However, since mutually parallel magnetizations provide a relatively strong coupling while mutually antiparallel magnetizations provide a relatively weak coupling, the magnetooptical recording medium of the present invention should preferably have such state of magnetization that the magnetizations of the first and second magnetic layers are in a mutually parallel stable state while those of the second and fourth magnetic layers are in a mutually antiparallel stable state.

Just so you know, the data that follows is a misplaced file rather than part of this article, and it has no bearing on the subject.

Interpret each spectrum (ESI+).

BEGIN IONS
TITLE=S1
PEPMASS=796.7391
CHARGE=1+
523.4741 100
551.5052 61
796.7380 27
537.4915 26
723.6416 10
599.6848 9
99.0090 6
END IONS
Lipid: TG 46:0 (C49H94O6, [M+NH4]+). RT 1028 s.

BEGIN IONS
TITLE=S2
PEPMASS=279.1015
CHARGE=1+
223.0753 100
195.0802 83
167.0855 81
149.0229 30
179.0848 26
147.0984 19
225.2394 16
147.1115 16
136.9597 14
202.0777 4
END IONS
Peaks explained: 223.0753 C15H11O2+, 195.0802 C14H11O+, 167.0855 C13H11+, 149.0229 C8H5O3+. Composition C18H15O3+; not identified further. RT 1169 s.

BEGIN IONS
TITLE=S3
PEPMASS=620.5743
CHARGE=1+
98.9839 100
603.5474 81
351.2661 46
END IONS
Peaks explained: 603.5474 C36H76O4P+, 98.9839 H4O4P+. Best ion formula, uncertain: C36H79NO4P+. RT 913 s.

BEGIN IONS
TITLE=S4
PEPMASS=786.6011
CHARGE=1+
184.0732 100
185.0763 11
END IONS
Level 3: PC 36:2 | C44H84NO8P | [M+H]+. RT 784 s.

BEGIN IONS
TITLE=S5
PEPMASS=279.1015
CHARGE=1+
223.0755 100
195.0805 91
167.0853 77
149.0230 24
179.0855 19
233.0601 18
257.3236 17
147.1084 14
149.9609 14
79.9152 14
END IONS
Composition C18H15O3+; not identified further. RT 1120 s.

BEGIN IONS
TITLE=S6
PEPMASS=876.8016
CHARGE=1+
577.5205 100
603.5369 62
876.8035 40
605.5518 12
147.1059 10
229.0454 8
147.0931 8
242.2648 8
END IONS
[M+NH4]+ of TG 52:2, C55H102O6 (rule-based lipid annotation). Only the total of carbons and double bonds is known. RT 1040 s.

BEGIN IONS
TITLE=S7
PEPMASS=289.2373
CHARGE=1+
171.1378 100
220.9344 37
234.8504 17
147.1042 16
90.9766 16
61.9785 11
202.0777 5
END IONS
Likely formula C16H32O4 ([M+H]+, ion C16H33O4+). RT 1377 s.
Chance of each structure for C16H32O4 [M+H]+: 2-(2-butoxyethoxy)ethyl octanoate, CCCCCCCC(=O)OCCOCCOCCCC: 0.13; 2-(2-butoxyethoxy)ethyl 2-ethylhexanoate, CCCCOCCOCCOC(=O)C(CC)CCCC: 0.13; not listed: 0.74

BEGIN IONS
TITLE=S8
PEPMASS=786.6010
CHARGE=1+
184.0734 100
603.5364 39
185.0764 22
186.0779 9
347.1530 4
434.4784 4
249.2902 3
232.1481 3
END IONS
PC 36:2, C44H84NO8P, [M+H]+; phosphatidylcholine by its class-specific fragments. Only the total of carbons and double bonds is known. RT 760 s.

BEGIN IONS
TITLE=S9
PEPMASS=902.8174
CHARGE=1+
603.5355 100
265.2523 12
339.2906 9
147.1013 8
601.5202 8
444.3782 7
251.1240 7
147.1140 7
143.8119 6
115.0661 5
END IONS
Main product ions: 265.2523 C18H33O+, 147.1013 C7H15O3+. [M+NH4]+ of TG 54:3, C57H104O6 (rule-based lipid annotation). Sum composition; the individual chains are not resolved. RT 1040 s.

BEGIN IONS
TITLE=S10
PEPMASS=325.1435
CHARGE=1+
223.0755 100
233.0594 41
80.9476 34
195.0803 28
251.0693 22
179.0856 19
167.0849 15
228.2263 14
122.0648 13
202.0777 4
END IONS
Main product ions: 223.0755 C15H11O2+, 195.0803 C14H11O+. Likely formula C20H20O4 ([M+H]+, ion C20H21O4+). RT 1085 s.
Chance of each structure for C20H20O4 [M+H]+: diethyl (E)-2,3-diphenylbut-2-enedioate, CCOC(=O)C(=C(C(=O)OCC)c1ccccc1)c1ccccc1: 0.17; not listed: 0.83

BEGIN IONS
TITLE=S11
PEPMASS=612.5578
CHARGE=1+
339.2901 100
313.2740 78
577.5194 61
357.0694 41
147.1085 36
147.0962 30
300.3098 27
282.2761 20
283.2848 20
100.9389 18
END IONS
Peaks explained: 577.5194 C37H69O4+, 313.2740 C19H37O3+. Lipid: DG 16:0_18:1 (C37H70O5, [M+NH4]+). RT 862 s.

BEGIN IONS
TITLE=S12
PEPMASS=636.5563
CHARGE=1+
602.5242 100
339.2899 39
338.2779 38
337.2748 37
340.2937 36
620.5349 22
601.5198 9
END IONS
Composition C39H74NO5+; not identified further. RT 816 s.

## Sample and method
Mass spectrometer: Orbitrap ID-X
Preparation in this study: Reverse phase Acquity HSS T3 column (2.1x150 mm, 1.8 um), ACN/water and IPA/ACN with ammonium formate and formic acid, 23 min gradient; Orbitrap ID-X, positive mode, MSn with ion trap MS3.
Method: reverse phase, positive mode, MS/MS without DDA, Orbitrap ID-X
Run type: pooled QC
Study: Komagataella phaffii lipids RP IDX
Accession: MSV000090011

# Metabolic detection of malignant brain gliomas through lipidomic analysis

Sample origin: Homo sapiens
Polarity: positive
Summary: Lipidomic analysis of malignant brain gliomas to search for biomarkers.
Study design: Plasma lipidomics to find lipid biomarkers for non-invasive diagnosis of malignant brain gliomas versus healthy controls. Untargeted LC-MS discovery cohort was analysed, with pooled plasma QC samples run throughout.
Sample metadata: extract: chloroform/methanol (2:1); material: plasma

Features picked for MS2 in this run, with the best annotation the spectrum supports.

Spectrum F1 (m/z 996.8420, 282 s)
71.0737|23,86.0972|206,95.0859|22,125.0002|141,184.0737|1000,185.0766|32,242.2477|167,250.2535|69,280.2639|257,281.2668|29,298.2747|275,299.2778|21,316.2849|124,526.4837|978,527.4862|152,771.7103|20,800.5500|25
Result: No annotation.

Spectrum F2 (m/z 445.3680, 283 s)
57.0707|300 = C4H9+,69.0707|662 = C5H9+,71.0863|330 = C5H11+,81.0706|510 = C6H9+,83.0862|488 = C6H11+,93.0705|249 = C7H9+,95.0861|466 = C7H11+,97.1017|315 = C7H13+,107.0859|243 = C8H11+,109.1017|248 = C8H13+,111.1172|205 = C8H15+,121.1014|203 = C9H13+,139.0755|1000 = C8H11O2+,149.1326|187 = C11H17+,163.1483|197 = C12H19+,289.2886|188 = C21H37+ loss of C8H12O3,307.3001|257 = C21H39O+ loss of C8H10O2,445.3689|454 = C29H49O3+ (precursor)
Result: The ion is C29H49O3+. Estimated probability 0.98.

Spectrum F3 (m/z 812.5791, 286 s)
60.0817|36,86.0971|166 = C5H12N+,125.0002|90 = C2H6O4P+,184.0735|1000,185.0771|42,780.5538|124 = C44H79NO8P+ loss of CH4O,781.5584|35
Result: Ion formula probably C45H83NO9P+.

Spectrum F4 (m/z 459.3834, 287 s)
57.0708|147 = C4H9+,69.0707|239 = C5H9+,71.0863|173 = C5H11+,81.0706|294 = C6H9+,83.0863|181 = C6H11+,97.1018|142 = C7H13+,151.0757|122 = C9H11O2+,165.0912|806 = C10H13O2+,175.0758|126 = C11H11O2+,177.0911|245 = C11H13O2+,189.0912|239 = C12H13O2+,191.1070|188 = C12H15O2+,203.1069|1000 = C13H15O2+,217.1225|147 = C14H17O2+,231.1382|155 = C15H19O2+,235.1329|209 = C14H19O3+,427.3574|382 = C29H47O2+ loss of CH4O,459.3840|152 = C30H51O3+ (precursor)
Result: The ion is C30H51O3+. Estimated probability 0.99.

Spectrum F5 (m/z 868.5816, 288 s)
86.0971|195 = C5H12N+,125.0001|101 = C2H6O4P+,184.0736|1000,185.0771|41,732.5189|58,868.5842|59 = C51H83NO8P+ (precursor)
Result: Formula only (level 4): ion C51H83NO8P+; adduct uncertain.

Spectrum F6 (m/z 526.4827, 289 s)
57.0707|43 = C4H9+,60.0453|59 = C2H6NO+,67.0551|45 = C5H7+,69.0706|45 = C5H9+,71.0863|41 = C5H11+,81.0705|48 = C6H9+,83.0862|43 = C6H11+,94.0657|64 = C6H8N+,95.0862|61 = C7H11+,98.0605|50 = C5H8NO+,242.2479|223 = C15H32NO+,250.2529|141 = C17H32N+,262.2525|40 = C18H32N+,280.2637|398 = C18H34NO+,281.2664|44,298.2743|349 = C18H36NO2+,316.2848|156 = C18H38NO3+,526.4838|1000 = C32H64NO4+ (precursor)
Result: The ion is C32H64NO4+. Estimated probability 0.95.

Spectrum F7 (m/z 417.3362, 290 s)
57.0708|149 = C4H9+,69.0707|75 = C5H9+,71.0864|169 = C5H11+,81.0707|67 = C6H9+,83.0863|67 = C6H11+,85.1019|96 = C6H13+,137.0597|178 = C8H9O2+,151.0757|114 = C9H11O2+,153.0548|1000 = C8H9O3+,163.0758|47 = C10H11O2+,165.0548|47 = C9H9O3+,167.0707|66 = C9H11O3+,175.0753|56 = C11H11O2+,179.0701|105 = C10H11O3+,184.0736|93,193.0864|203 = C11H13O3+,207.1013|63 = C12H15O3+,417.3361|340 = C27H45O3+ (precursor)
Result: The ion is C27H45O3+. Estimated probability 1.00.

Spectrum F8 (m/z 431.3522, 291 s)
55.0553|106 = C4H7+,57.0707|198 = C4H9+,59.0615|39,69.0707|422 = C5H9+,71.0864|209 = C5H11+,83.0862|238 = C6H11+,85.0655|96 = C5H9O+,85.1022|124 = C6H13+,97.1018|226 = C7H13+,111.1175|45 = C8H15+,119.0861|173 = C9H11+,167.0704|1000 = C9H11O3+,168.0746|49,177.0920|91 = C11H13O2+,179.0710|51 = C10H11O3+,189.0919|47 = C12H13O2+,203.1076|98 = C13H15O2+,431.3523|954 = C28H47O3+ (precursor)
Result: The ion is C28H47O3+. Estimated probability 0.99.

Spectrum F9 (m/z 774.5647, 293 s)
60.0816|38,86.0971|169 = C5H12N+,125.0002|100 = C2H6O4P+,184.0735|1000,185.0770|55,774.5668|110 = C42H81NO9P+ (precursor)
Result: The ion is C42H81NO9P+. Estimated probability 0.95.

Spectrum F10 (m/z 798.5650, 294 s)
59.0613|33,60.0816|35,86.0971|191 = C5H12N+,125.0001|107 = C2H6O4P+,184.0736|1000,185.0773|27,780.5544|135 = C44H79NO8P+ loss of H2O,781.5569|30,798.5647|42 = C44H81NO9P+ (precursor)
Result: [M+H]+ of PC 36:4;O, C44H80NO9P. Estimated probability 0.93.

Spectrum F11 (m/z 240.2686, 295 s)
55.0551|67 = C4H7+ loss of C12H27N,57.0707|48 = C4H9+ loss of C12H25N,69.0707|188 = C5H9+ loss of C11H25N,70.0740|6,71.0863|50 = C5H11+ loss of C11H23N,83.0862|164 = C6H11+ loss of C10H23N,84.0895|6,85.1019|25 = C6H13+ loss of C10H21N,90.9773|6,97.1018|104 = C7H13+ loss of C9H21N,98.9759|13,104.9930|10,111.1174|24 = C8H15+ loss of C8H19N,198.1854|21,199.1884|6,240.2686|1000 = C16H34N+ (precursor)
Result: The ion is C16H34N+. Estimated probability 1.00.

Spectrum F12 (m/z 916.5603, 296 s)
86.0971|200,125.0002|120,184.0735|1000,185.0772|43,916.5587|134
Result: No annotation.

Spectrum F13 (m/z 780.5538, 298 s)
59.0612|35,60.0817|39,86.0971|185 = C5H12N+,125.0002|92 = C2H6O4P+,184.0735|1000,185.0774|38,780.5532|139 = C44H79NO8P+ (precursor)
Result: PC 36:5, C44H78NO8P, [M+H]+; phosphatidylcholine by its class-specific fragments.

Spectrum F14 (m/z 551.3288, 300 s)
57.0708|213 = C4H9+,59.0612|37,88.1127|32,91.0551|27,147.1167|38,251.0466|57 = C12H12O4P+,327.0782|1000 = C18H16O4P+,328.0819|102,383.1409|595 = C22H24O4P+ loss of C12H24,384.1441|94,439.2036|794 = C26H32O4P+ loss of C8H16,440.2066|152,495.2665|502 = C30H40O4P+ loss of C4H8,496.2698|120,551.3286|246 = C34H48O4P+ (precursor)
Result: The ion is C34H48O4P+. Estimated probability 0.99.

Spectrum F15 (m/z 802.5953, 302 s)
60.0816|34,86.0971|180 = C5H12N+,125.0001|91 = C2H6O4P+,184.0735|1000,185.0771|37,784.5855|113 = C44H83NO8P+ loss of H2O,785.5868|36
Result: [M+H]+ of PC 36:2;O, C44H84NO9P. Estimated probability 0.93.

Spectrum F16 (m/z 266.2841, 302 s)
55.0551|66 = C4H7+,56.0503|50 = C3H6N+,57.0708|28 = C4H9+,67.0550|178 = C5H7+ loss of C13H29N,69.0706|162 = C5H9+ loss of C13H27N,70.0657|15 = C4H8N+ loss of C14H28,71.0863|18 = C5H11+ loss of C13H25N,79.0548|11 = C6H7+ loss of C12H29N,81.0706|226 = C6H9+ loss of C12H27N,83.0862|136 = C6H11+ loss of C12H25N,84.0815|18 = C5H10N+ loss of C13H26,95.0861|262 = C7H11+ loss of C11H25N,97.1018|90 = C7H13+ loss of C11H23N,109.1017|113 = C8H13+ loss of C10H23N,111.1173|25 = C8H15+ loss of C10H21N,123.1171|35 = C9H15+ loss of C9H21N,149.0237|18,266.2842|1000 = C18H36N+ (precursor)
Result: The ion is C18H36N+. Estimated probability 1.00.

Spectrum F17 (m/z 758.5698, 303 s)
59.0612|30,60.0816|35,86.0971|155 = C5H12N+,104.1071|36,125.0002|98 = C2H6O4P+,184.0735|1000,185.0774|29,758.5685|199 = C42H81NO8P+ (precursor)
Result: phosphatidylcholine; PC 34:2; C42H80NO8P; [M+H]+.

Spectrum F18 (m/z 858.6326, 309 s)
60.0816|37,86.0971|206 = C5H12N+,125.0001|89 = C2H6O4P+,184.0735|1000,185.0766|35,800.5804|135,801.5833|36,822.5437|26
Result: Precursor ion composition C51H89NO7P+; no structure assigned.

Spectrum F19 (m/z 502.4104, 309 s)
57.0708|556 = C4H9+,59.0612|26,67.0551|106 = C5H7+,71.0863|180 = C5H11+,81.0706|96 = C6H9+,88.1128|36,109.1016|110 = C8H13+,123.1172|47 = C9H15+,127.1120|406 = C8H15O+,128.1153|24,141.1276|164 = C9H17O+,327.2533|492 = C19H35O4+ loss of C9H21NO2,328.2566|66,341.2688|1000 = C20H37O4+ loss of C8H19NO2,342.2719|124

The recording and reproducing operation on the medium of the present embodiment can also be conducted with the apparatus shown in Fig. 6. It is assumed that a part of said medium has an initial magnetization as shown by 70a in Fig. 37, and that the magnetizations of the third and fourth magnetic layers are in a mutually parallel stable state. As shown in Fig. 6, the magnetooptical disk 9, being rotated by a spindle motor, passes the position of a magnetic field generating unit 8, generating an upward magnetic field of which intensity is selected at a suitable level between the coercive forces of the second and fourth magnetic layers 73, 75, whereby, as shown by 70b in Fig. 37, the fourth magnetic layer 75 is uniformly magnetized, and the third magnetic layer 74, strongly coupled with the fourth layer 75, is also magnetized in the same direction. On the other hand, the second magnetic layer 73 retains the initial magnetization, and the first magnetic layer 72, strongly coupled with the second magnetic layer 73, also retains the initial magnetization.